Sell, sell, sell! Five lessons in how not to sell from interactions with car salespeople


Recently, I have been on a quest to find a car, and have been frustrated every step of the way by car salespeople.

Their lack of sales skills in one-on-one encounters and their persistence to get me to buy have really left a bad impression.

So I figured I could make this an opportunity for other people to learn from, namely us business owners, as often the downsides of our encounters in the real world can teach us valuable lessons about how to treat and sell to potential customers.

Here are the five mistakes that I encountered that entrepreneurs can learn from.

1. Listen to your customer

Most car salespeople never listen to their customer’s needs. They just want to sell them the latest model.

If there’s ever been a hallmark of classic car salespeople behaviour, it’s that they’ll maybe take in a total of two words you say.

As soon as you walk in and tell them that you’re looking to purchase a car, they’ll haul you over to all of the latest and greatest models available.

Their interest is solely in making the highest commission as possible off of the transaction, and that’s why car dealers are typically viewed negatively by consumers. 

The key is that the customer doesn’t like being coerced into a deal they don’t want. 

Businesses might find more success if they take the time to hear out customers and figure out exactly what they are asking for then tailor a solution that is designed just for them.

2. Always follow up

‘Out of sight and out of mind’ is a common saying that perfectly encapsulates the attitude of car salespeople.

You might stop by a dealership and talk to an associate and never hear back from them again. They might not even recognise you when you walk back into the store.

Customers like to feel like dealers are making an effort to form relationships with them, and to take some of the accountability of the purchase.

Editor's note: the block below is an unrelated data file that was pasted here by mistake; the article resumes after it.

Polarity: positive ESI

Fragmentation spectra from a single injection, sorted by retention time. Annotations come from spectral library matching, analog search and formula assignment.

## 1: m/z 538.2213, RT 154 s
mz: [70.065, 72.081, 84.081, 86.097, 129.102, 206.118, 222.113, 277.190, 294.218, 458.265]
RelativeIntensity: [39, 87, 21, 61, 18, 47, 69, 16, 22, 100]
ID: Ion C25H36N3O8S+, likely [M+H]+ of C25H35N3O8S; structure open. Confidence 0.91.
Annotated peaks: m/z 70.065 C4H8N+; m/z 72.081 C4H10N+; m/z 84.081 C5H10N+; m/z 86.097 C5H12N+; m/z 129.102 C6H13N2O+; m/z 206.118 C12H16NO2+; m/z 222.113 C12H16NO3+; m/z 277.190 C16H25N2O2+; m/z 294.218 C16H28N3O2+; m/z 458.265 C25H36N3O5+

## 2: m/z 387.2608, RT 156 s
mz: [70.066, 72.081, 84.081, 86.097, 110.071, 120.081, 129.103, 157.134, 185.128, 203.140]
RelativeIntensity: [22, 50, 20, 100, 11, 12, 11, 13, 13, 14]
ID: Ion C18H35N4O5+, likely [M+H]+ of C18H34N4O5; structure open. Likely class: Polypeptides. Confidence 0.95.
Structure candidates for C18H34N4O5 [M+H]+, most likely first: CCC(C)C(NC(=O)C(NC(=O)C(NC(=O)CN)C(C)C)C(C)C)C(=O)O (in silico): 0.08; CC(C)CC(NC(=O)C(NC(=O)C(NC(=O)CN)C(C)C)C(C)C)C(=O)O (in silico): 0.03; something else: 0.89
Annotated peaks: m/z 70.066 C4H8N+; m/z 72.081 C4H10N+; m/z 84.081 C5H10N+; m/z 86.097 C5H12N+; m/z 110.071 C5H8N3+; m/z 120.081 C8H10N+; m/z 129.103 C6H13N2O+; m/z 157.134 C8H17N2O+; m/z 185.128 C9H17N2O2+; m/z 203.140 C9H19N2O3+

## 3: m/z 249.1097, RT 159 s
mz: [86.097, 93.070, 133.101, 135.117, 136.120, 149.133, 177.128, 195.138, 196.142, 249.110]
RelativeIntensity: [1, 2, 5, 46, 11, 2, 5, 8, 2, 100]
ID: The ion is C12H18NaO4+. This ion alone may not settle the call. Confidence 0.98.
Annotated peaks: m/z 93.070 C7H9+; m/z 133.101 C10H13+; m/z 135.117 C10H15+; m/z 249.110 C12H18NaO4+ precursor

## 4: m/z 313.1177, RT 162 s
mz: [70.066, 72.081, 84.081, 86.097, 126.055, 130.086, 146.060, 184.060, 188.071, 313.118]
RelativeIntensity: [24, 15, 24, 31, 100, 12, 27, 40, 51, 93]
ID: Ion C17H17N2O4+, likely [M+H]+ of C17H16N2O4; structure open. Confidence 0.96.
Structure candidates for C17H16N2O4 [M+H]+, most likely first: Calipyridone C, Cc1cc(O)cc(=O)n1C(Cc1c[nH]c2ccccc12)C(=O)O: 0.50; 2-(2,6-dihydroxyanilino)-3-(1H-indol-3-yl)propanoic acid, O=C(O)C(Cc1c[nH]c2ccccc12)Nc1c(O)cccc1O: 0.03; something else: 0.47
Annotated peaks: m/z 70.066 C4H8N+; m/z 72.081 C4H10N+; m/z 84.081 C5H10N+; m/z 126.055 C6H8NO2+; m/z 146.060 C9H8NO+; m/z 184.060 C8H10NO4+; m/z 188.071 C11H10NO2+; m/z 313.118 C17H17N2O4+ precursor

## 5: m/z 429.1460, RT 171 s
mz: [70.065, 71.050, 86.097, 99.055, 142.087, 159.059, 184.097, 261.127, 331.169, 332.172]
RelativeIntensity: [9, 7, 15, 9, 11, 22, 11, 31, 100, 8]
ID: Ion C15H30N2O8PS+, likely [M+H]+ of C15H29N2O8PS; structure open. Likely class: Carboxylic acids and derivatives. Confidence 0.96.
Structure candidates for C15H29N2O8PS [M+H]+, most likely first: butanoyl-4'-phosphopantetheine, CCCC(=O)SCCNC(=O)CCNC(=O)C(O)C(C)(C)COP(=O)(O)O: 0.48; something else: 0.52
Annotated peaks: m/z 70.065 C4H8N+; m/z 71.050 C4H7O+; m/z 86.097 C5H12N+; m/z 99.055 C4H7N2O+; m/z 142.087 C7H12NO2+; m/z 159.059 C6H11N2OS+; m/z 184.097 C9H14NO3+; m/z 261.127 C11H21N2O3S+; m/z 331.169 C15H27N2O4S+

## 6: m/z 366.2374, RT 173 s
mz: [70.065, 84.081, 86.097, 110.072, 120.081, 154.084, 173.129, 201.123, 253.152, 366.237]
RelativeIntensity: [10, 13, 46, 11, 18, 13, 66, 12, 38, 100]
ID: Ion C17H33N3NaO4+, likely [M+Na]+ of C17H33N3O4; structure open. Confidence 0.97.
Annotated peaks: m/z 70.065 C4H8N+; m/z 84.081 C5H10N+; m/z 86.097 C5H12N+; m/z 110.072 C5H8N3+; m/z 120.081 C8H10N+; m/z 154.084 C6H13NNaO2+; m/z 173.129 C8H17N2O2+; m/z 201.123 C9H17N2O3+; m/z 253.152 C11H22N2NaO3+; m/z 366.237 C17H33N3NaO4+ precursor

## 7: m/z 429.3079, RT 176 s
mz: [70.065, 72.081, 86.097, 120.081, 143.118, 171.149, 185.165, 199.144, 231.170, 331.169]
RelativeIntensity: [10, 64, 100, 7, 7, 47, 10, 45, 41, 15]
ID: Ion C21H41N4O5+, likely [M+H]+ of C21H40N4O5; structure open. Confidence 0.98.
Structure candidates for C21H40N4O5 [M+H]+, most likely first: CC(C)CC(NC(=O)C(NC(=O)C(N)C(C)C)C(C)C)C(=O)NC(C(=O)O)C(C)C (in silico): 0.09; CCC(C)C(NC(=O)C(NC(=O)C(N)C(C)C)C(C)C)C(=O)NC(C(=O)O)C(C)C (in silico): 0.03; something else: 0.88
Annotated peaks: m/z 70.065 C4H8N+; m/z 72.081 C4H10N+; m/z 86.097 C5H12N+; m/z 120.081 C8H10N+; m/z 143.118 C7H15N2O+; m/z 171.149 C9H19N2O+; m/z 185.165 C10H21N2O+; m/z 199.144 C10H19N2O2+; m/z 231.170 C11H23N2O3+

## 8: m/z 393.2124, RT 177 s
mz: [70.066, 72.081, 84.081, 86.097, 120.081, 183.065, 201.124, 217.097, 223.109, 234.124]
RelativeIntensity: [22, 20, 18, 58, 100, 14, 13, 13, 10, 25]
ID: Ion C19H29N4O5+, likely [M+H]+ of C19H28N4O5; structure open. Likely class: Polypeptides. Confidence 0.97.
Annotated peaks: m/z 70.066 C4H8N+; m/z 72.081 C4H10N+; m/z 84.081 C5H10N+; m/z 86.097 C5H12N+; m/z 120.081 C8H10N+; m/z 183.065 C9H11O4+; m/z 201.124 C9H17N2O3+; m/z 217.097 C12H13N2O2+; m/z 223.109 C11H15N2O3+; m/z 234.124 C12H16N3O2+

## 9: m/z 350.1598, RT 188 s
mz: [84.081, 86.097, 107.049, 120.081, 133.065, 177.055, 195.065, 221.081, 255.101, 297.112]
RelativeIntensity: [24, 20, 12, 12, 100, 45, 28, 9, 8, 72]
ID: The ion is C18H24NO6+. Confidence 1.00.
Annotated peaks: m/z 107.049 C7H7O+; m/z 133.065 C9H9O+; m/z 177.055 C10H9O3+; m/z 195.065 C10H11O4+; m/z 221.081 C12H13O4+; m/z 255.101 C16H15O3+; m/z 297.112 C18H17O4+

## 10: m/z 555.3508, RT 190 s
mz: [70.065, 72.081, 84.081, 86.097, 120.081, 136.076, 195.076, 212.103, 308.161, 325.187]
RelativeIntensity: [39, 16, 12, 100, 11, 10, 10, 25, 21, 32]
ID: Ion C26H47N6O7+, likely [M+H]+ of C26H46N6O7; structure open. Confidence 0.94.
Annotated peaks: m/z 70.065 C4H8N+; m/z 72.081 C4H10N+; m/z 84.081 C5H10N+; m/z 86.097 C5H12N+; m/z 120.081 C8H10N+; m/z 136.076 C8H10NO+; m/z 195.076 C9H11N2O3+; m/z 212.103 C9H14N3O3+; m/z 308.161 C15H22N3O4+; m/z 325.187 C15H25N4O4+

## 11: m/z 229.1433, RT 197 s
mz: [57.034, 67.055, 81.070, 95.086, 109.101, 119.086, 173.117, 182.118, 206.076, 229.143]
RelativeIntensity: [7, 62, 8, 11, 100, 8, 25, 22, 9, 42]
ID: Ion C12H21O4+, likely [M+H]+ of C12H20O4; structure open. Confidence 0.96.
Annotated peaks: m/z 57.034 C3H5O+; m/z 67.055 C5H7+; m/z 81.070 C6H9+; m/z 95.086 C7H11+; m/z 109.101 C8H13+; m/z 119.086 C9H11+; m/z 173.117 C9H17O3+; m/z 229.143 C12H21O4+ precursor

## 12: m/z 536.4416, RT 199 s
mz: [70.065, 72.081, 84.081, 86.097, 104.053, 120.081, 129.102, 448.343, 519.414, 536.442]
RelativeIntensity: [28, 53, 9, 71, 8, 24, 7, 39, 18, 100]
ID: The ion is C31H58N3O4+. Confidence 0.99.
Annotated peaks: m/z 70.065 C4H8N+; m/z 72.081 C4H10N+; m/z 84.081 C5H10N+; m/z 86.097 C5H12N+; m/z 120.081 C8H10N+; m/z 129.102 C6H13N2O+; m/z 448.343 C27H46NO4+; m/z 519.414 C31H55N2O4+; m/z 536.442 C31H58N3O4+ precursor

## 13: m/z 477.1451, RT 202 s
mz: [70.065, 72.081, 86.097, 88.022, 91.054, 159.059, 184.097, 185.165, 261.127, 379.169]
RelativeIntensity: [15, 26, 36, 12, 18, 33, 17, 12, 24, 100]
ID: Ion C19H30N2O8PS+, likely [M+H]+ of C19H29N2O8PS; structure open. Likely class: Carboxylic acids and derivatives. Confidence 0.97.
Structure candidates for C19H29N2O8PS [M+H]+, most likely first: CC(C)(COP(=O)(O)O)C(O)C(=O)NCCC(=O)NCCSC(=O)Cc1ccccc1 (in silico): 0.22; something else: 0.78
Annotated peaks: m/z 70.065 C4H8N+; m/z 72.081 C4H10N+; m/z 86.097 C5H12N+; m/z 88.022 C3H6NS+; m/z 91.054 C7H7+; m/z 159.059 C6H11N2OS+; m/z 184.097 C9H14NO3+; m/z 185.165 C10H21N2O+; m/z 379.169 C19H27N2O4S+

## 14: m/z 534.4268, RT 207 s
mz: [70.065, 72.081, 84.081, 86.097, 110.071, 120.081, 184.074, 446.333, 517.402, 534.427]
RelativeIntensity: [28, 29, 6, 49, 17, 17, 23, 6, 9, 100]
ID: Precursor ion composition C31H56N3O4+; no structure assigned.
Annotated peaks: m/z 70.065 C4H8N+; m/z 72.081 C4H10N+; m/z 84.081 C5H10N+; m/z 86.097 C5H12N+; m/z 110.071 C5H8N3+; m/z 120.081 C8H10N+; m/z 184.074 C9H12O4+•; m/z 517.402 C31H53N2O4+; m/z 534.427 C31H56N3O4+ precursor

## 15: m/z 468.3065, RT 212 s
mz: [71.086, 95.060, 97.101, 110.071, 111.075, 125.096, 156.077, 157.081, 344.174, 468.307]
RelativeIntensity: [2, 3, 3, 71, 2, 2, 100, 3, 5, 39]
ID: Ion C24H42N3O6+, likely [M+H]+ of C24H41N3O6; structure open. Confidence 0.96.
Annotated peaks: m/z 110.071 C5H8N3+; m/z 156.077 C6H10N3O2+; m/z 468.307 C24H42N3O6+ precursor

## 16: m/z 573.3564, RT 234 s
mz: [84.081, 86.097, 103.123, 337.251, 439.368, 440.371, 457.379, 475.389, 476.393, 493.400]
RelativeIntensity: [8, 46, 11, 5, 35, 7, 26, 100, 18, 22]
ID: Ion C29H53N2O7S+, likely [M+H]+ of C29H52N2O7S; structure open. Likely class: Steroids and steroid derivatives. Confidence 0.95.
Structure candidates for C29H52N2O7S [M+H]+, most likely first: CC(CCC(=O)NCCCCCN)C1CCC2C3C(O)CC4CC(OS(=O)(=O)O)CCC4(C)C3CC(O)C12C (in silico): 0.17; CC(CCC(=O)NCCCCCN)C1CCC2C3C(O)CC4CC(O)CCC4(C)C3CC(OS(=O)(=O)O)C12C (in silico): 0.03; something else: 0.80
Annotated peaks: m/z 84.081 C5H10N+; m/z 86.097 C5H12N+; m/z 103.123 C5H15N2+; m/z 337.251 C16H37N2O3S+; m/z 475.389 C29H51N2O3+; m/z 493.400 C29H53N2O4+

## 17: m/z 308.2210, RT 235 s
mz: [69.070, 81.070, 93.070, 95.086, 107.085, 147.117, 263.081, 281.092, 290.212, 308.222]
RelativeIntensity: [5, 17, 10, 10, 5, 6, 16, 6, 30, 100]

Constantly following up with potential customers is a great way to not only keep business fresh in their minds but also to build bridges and develop more investment in what you are trying to sell.

3. No one likes to be sold to

Car salespeople are notorious for stressing a sale, even when it’s taking advantage of a customer.

They’ll often tell you: ‘Someone was looking at this earlier! It’ll probably be gone by tomorrow.’ Or: ‘This is a once in a lifetime deal that won’t last long.’

Deals are great for customers, but it’s also incredibly deceitful to use their potential necessity against them to drive sales. 

People have enough on their plate as it is. It doesn’t help anybody when there is artificial stress put on a sale that doesn’t need to be there.

If anything, it’s better to respect your customer and not push boundaries. 

If your service and product are great, then it’s likely that they’ll come back for more if and when they want to. It’s all about being patient with the customers and allowing them to have the space they need to form a positive opinion.

4. Know your product inside and out

Often, car salespeople don’t know what is included or what’s not.

If you’re going to sell something, you better have answers to any questions customers might ask.

Car salespeople are infamous for equating expensive with better, when in reality, a car half the price of the one they’re trying to sell might match your needs more.

And if they manage to get you into that sale, well then you’re just left with a car that might not address any of your needs or preferences.

Businesses must know the following:

  1. What the intended use of their product is;
  2. What other potential uses are there; and
  3. The top things customers want from the product. 

Take McDonald’s employees as an example. They know their menu like the back of their hands and can remember everything that goes into them.

If a customer wants to remove a topping, add something, or has a question about the product, they are ready and able to lend their expertise for the customer’s benefit. 

5. Be courteous if a customer doesn’t decide to buy 

Customers are often indecisive, and sometimes they won’t purchase despite your best efforts.

Car dealers will often brush them off and move on to the next person in line, but the key to this type of interaction is to encourage them to contact you if they decide to make a purchase.

If your interaction was positive and they feel like they can trust your expertise and opinion, they will likely come to you if they have any further questions or enquiries.

That is the staple of a long-standing relationship you can develop with a customer. If you manage to build a positive relationship with a consumer, despite if they decide to get a product, they are likely to come back if they ever need to.

Regardless of whether or not you’re actually buying a car, there is a lot that company owners can observe from car salespeople that offer lessons to be learnt.

The key is that while your job is important, your customers’ needs also should be considered.

People are not just a sale or a means of revenue. They want to feel like their needs are met through your product.

So I hope you can learn from these five common mistakes, and strive for better consumer relationships in your business.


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